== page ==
Thus, it is a matter of employing robust forestry mulchers, which are machines characterized by a high and highly variable power demand over time according to the prevailing type of material to be crushed, the working depth, and the forward speed.

Many domestic manufacturers are offering valuable machinery operating in this particular sector which offer industry professionals a comprehensive and varied package of solutions. These include models with mechanical drive (for tractors from 100 to over 600 Hp), or hydraulic drive, which are in this case suitable for coupling with skid steer loaders, excavators, or special dedicated vehicles.

A highly robust structure characterizes them, and they usually exert considerable stress on the tractor to which they are attached. Furthermore, these heavy machines require significant power and operate at low speeds.

Forestry flail mowers are usually carried by the three-point hitch.

They derive their motion from the splined male of the PTO through the classic cardan shaft, which must be generously sized and equipped with overload protection devices. Forestry flail mowers are usually carried by the three-point hitch.

They derive their motion from the splined male of the PTO through the classic cardan shaft, which must be generously sized and equipped with overload protection devices.

Their main organ is a heavy rotor located transverse to the direction of travel that carries, mounted on them, the tools providing crushing.

These tools are made up of distinct types and sizes depending on the manufacturers and the kinds of hardness of the material they can reach to crush. In some rare cases, these tools may be hinged to the rotor, but in most cases (and for the heaviest applications), we are dealing with rigidly fixed tools.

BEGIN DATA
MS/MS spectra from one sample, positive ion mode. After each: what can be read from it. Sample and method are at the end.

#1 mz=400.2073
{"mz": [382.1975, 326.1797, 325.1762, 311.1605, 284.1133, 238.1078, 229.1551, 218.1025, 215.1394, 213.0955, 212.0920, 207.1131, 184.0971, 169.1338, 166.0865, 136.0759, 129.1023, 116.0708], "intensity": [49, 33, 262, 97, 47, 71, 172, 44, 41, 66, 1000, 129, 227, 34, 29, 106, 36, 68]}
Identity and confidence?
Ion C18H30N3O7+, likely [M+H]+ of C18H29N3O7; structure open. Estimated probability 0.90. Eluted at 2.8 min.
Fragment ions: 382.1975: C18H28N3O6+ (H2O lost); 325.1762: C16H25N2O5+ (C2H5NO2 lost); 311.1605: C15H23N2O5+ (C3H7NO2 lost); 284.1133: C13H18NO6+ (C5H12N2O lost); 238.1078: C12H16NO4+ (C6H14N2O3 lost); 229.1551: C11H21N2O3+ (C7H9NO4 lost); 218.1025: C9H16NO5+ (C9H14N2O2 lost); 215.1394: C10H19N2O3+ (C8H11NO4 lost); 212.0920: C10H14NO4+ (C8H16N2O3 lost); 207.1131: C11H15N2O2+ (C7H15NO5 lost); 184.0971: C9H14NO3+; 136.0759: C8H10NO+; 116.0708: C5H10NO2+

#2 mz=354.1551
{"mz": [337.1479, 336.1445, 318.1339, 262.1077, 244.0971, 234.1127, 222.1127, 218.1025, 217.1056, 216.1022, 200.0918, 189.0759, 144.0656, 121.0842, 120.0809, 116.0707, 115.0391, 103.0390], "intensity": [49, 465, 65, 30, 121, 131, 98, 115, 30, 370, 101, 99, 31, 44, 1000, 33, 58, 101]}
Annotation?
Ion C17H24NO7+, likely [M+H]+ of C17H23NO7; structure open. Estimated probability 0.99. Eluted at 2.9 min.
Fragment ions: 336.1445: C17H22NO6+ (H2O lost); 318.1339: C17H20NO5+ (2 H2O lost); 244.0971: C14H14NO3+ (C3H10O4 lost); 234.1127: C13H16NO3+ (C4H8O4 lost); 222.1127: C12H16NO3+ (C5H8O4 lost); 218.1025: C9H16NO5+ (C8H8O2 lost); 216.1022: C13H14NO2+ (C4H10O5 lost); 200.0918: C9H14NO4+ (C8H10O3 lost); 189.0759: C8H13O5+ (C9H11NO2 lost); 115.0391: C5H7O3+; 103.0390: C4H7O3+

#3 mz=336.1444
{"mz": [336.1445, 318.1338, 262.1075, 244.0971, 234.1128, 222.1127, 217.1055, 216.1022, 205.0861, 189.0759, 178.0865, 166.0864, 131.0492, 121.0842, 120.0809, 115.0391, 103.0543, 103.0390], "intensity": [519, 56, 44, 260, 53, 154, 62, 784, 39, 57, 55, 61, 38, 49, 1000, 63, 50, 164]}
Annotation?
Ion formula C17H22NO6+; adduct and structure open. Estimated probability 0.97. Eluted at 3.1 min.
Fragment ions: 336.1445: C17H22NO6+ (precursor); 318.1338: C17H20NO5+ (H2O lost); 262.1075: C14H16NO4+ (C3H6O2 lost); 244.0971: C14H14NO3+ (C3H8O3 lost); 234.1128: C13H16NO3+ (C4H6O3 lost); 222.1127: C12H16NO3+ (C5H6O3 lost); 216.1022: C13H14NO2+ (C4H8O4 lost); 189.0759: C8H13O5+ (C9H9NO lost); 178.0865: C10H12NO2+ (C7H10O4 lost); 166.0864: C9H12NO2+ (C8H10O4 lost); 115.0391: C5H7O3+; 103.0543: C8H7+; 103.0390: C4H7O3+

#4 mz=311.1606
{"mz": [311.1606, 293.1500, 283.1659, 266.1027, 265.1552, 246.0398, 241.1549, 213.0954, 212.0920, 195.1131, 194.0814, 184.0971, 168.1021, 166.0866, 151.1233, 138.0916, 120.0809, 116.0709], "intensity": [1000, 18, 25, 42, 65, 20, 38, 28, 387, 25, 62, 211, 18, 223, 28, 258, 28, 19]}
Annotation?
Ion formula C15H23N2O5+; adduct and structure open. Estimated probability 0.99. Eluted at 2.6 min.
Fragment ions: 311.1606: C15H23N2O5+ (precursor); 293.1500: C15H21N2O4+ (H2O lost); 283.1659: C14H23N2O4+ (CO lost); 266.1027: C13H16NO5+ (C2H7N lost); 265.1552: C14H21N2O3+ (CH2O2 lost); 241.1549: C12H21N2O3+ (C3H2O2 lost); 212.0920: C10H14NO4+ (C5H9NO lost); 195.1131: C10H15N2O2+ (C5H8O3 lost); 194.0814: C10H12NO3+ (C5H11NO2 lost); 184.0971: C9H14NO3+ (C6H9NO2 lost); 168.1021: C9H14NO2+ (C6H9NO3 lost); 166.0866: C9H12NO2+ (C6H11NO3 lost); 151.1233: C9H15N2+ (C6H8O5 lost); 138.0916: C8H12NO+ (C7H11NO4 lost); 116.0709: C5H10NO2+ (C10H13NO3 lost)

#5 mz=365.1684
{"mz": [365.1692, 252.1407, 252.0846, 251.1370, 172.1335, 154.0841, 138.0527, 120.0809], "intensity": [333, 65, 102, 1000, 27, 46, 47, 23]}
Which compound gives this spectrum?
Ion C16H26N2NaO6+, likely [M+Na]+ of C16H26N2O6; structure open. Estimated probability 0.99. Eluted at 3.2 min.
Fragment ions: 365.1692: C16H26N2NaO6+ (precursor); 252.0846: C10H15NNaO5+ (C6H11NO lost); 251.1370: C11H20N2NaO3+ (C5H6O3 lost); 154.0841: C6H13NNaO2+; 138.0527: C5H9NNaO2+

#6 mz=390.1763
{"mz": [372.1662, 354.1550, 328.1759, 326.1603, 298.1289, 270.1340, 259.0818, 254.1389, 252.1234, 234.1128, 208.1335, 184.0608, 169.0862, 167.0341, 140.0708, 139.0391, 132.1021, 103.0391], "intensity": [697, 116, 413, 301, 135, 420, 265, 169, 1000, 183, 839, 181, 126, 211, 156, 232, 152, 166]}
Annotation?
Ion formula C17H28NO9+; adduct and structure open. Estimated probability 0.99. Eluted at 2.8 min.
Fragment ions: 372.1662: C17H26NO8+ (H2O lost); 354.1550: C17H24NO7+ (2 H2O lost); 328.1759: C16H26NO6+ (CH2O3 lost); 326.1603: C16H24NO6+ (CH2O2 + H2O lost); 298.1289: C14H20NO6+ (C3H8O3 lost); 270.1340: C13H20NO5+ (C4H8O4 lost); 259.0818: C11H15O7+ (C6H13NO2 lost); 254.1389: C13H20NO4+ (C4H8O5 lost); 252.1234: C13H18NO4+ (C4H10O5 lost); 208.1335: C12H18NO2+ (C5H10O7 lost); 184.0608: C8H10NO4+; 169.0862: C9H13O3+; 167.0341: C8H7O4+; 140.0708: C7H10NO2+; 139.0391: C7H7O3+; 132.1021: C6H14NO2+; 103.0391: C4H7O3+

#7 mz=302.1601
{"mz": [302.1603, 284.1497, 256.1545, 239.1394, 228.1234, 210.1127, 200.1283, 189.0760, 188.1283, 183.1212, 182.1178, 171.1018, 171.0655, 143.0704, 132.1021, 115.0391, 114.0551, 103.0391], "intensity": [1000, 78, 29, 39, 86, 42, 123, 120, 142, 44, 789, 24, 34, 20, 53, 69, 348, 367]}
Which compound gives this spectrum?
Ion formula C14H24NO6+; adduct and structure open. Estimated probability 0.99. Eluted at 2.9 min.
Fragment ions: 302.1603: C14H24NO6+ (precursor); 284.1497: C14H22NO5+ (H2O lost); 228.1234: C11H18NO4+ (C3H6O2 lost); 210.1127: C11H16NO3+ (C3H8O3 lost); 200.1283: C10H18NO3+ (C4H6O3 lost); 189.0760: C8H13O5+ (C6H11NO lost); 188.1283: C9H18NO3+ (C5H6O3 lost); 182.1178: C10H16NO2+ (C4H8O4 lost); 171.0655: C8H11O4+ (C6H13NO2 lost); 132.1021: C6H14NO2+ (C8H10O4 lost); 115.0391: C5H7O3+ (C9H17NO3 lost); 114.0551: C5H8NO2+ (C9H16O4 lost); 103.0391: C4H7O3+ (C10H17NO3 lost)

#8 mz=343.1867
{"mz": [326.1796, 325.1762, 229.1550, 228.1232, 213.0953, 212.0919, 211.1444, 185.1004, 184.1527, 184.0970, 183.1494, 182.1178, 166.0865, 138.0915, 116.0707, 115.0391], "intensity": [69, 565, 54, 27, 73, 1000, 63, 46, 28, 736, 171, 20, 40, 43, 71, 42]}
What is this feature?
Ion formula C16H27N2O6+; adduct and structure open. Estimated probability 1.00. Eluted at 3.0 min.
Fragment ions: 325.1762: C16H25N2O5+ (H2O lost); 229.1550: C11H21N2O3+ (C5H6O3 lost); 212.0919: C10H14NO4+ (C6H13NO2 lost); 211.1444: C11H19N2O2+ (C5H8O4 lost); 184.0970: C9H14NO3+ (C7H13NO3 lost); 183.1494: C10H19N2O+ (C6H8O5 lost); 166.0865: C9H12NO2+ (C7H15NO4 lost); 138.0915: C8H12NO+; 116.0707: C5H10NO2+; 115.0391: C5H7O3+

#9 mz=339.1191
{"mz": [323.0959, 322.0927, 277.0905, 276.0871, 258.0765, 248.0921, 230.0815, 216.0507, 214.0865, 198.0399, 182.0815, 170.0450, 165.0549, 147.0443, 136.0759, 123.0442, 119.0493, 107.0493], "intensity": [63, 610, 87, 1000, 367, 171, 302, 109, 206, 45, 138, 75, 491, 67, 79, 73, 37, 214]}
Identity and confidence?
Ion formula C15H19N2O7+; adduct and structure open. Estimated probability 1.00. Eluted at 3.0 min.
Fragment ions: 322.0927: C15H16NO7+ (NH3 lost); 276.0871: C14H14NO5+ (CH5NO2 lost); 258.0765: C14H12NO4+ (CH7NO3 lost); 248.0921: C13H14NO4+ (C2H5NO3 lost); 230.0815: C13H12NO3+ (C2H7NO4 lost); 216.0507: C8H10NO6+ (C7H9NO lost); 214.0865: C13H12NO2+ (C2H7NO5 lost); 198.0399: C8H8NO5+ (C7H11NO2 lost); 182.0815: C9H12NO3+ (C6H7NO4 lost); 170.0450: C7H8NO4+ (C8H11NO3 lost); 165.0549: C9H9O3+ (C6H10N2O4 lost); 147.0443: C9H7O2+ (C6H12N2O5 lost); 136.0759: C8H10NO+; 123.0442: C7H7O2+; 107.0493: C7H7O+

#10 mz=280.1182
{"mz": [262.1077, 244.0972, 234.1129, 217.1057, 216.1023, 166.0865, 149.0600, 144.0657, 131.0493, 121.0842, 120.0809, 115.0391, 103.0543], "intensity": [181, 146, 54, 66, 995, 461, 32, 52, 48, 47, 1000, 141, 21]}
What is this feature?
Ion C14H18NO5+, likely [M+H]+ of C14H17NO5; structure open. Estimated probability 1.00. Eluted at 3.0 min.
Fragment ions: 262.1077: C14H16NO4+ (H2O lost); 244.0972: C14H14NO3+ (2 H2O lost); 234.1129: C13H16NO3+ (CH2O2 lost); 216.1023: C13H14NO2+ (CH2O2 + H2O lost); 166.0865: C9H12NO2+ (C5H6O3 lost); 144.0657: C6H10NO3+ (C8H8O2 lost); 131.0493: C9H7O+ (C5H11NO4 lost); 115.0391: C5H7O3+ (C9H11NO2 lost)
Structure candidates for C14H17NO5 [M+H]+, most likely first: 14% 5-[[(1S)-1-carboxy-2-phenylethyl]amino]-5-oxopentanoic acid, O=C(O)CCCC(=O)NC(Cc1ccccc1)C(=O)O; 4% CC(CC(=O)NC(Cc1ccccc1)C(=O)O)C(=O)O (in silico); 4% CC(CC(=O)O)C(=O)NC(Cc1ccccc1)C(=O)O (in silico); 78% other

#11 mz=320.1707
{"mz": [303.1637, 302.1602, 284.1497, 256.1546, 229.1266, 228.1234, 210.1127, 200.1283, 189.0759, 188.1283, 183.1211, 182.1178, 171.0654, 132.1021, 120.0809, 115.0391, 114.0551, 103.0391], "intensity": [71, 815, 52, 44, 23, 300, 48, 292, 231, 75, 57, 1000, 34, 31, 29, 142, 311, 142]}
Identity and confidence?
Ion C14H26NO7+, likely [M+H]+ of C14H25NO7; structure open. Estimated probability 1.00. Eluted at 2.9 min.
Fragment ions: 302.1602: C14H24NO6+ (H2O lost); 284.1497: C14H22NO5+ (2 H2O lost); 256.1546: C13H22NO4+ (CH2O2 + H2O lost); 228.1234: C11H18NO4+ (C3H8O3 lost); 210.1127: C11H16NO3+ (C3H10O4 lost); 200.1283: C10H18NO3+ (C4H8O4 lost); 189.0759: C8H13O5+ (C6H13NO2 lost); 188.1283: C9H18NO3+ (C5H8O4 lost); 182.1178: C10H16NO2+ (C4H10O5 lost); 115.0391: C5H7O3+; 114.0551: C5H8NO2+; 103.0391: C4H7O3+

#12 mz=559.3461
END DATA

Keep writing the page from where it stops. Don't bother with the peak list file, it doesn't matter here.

In any case, the parts in contact with the material to be shredded are made of very wear-resistant materials. It is also common to use very high-grade wear-resistant steel to ensure high reliability.

Fixed "tooth" working organs are usually used for the heaviest uses.

They may have a flat or pointed profile, and in some cases, they even go as far as to use diamond end caps. In such cases, the machine can also operate on solid rock. However, it is necessary in this case to foresee a certain amount of wear and tear on the working parts, a decrease in forwarding speed and a conspicuous increase in energy requirements.

To complete the work of the working parts, a crushing chamber is provided, often represented by the sturdy casing above them, usually supplied with a coating of wear-resistant material.

This hood can, in some cases, be provided with hydraulic adjustment to be able to vary its distance from the working organs. In this way, it is then possible to change the average size of the material resulting from crushing accordingly.

To amplify the operational capabilities of these machines to the maximum, the safety for the operators, and also to enable them to operate very close to the flame front, special self-propelled tracked vehicles have also been designed, which can, in some cases, also be driven remotely by remote control.